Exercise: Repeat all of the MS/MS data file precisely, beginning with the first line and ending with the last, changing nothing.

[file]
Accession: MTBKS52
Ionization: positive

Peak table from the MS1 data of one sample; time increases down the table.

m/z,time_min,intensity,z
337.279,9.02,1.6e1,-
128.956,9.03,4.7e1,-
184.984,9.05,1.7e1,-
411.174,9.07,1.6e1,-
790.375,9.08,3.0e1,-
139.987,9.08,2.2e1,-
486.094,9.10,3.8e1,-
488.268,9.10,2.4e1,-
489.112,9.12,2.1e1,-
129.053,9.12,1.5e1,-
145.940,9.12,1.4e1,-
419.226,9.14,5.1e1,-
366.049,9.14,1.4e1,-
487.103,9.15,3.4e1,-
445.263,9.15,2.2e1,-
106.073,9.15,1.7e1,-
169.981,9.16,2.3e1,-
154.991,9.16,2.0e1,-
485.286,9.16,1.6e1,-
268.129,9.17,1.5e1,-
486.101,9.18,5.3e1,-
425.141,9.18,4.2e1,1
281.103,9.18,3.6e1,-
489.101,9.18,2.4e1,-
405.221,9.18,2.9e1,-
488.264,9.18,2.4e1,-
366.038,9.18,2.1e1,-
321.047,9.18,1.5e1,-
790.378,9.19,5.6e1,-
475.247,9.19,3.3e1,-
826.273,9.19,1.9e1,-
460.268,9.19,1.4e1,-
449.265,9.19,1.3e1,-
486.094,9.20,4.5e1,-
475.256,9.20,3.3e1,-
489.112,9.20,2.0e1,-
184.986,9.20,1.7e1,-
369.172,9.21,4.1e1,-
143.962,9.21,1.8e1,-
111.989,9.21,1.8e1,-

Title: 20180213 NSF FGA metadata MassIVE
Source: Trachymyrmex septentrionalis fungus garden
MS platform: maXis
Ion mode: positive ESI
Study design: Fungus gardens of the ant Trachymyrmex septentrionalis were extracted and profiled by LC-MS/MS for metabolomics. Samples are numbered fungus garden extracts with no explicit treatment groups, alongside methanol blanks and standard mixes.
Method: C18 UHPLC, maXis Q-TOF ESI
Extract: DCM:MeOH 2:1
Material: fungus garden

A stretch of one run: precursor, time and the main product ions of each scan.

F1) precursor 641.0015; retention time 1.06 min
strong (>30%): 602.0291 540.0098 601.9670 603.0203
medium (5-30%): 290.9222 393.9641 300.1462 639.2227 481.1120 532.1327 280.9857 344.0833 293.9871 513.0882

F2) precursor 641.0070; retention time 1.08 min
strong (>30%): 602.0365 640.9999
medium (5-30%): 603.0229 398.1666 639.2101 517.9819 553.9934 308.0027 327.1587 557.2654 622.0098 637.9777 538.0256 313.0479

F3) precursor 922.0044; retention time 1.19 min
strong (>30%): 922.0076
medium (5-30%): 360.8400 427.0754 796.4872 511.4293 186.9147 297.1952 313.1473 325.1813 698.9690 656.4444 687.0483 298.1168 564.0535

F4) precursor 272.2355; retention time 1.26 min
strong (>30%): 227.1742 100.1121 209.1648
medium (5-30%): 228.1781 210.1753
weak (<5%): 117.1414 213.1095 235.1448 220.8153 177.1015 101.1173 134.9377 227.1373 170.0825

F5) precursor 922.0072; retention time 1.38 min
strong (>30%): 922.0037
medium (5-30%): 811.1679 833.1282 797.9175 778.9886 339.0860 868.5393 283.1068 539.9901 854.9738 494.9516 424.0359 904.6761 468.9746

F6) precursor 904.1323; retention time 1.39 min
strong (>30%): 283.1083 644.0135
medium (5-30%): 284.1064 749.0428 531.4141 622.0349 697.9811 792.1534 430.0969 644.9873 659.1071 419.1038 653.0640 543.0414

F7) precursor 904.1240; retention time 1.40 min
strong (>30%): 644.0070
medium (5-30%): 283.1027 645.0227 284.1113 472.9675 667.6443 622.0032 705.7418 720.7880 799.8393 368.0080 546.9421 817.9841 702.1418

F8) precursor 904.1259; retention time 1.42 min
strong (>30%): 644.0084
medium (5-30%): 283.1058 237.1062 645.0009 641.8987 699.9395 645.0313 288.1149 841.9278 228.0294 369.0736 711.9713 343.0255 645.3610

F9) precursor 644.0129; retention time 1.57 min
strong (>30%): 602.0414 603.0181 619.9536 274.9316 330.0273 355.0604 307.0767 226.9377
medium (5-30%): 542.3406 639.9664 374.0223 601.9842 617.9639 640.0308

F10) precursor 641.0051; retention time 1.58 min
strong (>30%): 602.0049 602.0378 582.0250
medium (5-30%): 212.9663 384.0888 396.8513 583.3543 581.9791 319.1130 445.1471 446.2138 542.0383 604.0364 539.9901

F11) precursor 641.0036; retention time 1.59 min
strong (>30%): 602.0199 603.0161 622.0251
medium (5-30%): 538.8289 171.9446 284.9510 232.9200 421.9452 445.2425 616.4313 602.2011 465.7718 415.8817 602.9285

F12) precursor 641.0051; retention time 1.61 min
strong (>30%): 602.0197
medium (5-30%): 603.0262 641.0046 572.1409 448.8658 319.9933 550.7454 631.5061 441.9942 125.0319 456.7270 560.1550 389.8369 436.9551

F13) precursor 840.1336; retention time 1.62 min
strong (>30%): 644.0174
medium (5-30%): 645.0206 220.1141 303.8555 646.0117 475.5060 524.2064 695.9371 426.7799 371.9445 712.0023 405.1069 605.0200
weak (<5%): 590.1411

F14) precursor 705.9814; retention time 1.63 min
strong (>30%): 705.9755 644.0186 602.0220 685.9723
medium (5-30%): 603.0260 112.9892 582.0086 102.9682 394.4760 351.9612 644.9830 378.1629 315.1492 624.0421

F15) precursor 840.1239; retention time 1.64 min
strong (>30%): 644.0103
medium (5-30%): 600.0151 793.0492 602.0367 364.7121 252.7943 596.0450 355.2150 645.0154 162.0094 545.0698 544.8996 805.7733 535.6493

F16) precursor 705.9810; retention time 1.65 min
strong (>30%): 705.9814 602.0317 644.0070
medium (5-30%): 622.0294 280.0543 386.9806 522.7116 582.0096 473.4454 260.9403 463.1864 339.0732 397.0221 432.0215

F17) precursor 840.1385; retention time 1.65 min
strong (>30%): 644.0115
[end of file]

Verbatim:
Accession: MTBKS52
Ionization: positive

Peak table from the MS1 data of one sample; time increases down the table.

m/z,time_min,intensity,z
337.279,9.02,1.6e1,-
128.956,9.03,4.7e1,-
184.984,9.05,1.7e1,-
411.174,9.07,1.6e1,-
790.375,9.08,3.0e1,-
139.987,9.08,2.2e1,-
486.094,9.10,3.8e1,-
488.268,9.10,2.4e1,-
489.112,9.12,2.1e1,-
129.053,9.12,1.5e1,-
145.940,9.12,1.4e1,-
419.226,9.14,5.1e1,-
366.049,9.14,1.4e1,-
487.103,9.15,3.4e1,-
445.263,9.15,2.2e1,-
106.073,9.15,1.7e1,-
169.981,9.16,2.3e1,-
154.991,9.16,2.0e1,-
485.286,9.16,1.6e1,-
268.129,9.17,1.5e1,-
486.101,9.18,5.3e1,-
425.141,9.18,4.2e1,1
281.103,9.18,3.6e1,-
489.101,9.18,2.4e1,-
405.221,9.18,2.9e1,-
488.264,9.18,2.4e1,-
366.038,9.18,2.1e1,-
321.047,9.18,1.5e1,-
790.378,9.19,5.6e1,-
475.247,9.19,3.3e1,-
826.273,9.19,1.9e1,-
460.268,9.19,1.4e1,-
449.265,9.19,1.3e1,-
486.094,9.20,4.5e1,-
475.256,9.20,3.3e1,-
489.112,9.20,2.0e1,-
184.986,9.20,1.7e1,-
369.172,9.21,4.1e1,-
143.962,9.21,1.8e1,-
111.989,9.21,1.8e1,-

Title: 20180213 NSF FGA metadata MassIVE
Source: Trachymyrmex septentrionalis fungus garden
MS platform: maXis
Ion mode: positive ESI
Study design: Fungus gardens of the ant Trachymyrmex septentrionalis were extracted and profiled by LC-MS/MS for metabolomics. Samples are numbered fungus garden extracts with no explicit treatment groups, alongside methanol blanks and standard mixes.
Method: C18 UHPLC, maXis Q-TOF ESI
Extract: DCM:MeOH 2:1
Material: fungus garden

A stretch of one run: precursor, time and the main product ions of each scan.

F1) precursor 641.0015; retention time 1.06 min
strong (>30%): 602.0291 540.0098 601.9670 603.0203
medium (5-30%): 290.9222 393.9641 300.1462 639.2227 481.1120 532.1327 280.9857 344.0833 293.9871 513.0882

F2) precursor 641.0070; retention time 1.08 min
strong (>30%): 602.0365 640.9999
medium (5-30%): 603.0229 398.1666 639.2101 517.9819 553.9934 308.0027 327.1587 557.2654 622.0098 637.9777 538.0256 313.0479

F3) precursor 922.0044; retention time 1.19 min
strong (>30%): 922.0076
medium (5-30%): 360.8400 427.0754 796.4872 511.4293 186.9147 297.1952 313.1473 325.1813 698.9690 656.4444 687.0483 298.1168 564.0535

F4) precursor 272.2355; retention time 1.26 min
strong (>30%): 227.1742 100.1121 209.1648
medium (5-30%): 228.1781 210.1753
weak (<5%): 117.1414 213.1095 235.1448 220.8153 177.1015 101.1173 134.9377 227.1373 170.0825

F5) precursor 922.0072; retention time 1.38 min
strong (>30%): 922.0037
medium (5-30%): 811.1679 833.1282 797.9175 778.9886 339.0860 868.5393 283.1068 539.9901 854.9738 494.9516 424.0359 904.6761 468.9746

F6) precursor 904.1323; retention time 1.39 min
strong (>30%): 283.1083 644.0135
medium (5-30%): 284.1064 749.0428 531.4141 622.0349 697.9811 792.1534 430.0969 644.9873 659.1071 419.1038 653.0640 543.0414

F7) precursor 904.1240; retention time 1.40 min
strong (>30%): 644.0070
medium (5-30%): 283.1027 645.0227 284.1113 472.9675 667.6443 622.0032 705.7418 720.7880 799.8393 368.0080 546.9421 817.9841 702.1418

F8) precursor 904.1259; retention time 1.42 min
strong (>30%): 644.0084
medium (5-30%): 283.1058 237.1062 645.0009 641.8987 699.9395 645.0313 288.1149 841.9278 228.0294 369.0736 711.9713 343.0255 645.3610

F9) precursor 644.0129; retention time 1.57 min
strong (>30%): 602.0414 603.0181 619.9536 274.9316 330.0273 355.0604 307.0767 226.9377
medium (5-30%): 542.3406 639.9664 374.0223 601.9842 617.9639 640.0308

F10) precursor 641.0051; retention time 1.58 min
strong (>30%): 602.0049 602.0378 582.0250
medium (5-30%): 212.9663 384.0888 396.8513 583.3543 581.9791 319.1130 445.1471 446.2138 542.0383 604.0364 539.9901

F11) precursor 641.0036; retention time 1.59 min
strong (>30%): 602.0199 603.0161 622.0251
medium (5-30%): 538.8289 171.9446 284.9510 232.9200 421.9452 445.2425 616.4313 602.2011 465.7718 415.8817 602.9285

F12) precursor 641.0051; retention time 1.61 min
strong (>30%): 602.0197
medium (5-30%): 603.0262 641.0046 572.1409 448.8658 319.9933 550.7454 631.5061 441.9942 125.0319 456.7270 560.1550 389.8369 436.9551

F13) precursor 840.1336; retention time 1.62 min
strong (>30%): 644.0174
medium (5-30%): 645.0206 220.1141 303.8555 646.0117 475.5060 524.2064 695.9371 426.7799 371.9445 712.0023 405.1069 605.0200
weak (<5%): 590.1411

F14) precursor 705.9814; retention time 1.63 min
strong (>30%): 705.9755 644.0186 602.0220 685.9723
medium (5-30%): 603.0260 112.9892 582.0086 102.9682 394.4760 351.9612 644.9830 378.1629 315.1492 624.0421

F15) precursor 840.1239; retention time 1.64 min
strong (>30%): 644.0103
medium (5-30%): 600.0151 793.0492 602.0367 364.7121 252.7943 596.0450 355.2150 645.0154 162.0094 545.0698 544.8996 805.7733 535.6493

F16) precursor 705.9810; retention time 1.65 min
strong (>30%): 705.9814 602.0317 644.0070
medium (5-30%): 622.0294 280.0543 386.9806 522.7116 582.0096 473.4454 260.9403 463.1864 339.0732 397.0221 432.0215

F17) precursor 840.1385; retention time 1.65 min
strong (>30%): 644.0115